Models of word production
Levelt, W. J. M.
Models of word production. Trends in Cognitive Sciences, 3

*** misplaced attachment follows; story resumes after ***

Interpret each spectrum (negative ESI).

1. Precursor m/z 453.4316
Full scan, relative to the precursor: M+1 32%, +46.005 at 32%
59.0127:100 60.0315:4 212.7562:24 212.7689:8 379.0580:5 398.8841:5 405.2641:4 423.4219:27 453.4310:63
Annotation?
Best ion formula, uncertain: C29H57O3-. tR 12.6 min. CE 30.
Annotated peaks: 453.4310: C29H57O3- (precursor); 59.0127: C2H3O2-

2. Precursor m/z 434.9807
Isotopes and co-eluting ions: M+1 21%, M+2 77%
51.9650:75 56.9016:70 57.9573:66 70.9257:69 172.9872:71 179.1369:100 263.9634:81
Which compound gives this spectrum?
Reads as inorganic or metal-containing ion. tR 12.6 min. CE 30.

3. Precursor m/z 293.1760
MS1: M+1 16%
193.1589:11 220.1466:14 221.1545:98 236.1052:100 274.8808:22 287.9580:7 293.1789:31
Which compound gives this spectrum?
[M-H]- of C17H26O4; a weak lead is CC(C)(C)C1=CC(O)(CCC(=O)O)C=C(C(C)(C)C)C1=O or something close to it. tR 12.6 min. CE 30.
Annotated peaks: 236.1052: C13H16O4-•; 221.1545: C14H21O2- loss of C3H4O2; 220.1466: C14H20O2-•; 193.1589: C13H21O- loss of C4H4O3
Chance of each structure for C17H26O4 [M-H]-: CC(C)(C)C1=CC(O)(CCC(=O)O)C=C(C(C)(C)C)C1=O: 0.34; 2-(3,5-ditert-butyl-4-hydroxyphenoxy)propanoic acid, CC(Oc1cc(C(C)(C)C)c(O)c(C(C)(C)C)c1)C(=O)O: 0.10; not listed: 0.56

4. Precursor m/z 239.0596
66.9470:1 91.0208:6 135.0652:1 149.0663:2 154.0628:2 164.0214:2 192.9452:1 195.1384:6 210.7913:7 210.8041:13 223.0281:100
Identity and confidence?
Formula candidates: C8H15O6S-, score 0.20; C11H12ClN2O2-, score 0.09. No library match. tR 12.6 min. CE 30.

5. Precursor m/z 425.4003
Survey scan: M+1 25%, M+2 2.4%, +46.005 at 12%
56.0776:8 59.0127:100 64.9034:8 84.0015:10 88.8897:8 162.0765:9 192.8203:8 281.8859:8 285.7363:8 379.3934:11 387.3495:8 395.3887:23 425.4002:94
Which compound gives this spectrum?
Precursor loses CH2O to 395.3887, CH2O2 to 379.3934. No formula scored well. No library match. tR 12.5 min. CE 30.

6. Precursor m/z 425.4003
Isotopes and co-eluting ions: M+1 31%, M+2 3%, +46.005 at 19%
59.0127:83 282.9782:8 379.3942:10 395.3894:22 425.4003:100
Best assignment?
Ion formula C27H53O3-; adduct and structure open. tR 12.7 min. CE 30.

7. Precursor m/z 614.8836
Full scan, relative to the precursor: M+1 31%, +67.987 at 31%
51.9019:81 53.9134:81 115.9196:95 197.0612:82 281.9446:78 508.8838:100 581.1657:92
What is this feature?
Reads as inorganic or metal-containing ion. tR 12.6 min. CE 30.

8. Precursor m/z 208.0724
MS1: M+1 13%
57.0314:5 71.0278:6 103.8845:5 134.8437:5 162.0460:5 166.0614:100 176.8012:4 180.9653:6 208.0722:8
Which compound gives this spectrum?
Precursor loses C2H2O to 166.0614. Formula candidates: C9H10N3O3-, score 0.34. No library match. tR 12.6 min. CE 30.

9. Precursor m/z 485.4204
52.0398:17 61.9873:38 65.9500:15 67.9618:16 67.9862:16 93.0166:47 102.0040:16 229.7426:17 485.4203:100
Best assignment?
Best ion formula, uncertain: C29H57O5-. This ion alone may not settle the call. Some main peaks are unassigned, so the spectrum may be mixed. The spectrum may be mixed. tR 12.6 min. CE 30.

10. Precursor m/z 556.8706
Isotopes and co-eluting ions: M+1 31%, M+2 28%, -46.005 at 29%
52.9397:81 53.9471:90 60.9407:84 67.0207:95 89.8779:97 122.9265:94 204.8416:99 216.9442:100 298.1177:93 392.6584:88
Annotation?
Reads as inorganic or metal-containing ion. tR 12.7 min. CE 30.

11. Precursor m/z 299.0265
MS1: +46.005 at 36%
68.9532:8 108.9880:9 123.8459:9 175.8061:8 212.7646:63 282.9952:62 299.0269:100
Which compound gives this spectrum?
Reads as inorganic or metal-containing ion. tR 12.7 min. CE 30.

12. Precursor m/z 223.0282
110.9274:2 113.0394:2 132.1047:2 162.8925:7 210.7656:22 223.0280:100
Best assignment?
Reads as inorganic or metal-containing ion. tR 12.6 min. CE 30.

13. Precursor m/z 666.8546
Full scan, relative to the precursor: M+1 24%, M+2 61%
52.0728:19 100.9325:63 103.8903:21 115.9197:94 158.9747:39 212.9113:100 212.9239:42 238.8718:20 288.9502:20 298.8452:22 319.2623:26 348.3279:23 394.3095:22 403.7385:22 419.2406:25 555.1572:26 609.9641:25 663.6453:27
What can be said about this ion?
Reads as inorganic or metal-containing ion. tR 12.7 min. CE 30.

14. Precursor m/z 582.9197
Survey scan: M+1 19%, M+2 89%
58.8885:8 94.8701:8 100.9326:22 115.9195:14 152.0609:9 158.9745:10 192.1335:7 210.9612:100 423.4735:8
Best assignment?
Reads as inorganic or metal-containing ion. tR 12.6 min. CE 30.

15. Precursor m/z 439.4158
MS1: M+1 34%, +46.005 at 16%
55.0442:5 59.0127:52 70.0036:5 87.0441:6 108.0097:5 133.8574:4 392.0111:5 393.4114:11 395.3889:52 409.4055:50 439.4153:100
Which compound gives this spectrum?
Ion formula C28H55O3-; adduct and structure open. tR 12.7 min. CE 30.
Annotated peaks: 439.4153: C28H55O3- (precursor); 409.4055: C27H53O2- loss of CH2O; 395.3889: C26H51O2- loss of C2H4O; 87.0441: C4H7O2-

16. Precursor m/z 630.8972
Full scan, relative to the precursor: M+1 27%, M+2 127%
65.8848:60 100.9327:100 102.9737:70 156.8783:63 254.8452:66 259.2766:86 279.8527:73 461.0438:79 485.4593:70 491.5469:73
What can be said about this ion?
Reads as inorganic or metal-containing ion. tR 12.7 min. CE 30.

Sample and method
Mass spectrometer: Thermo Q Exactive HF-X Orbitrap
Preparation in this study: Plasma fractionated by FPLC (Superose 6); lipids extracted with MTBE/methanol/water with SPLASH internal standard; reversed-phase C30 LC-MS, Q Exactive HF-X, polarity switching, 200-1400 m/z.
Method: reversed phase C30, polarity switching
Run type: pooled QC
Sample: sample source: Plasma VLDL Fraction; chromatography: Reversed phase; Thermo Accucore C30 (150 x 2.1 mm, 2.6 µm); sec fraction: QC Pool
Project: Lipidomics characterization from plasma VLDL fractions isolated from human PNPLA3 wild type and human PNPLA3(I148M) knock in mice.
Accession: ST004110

Research on spoken word production has been approached from two angles. In one research tradition, the analysis of spontaneous or induced speech errors led to models that can account for speech error distributions. In another tradition, the measurement of picture naming latencies led to chronometric models accounting for distributions of reaction times in word production. Both kinds of models are, however, dealing with the same underlying processes: (1) the speaker’s selection of a word that is semantically and syntactically appropriate; (2) the retrieval of the word’s phonological properties; (3) the rapid syllabification of the word in context; and (4) the preparation of the corresponding articulatory gestures. Models of both traditions explain these processes in terms of activation spreading through a localist, symbolic network. By and large, they share the main levels of representation: conceptual/semantic, syntactic, phonological and phonetic. They differ in various details, such as the amount of cascading and feedback in the network. These research traditions have begun to merge in recent years, leading to highly constructive experimentation. Currently, they are like two similar knives honing each other. A single pair of scissors is in the making.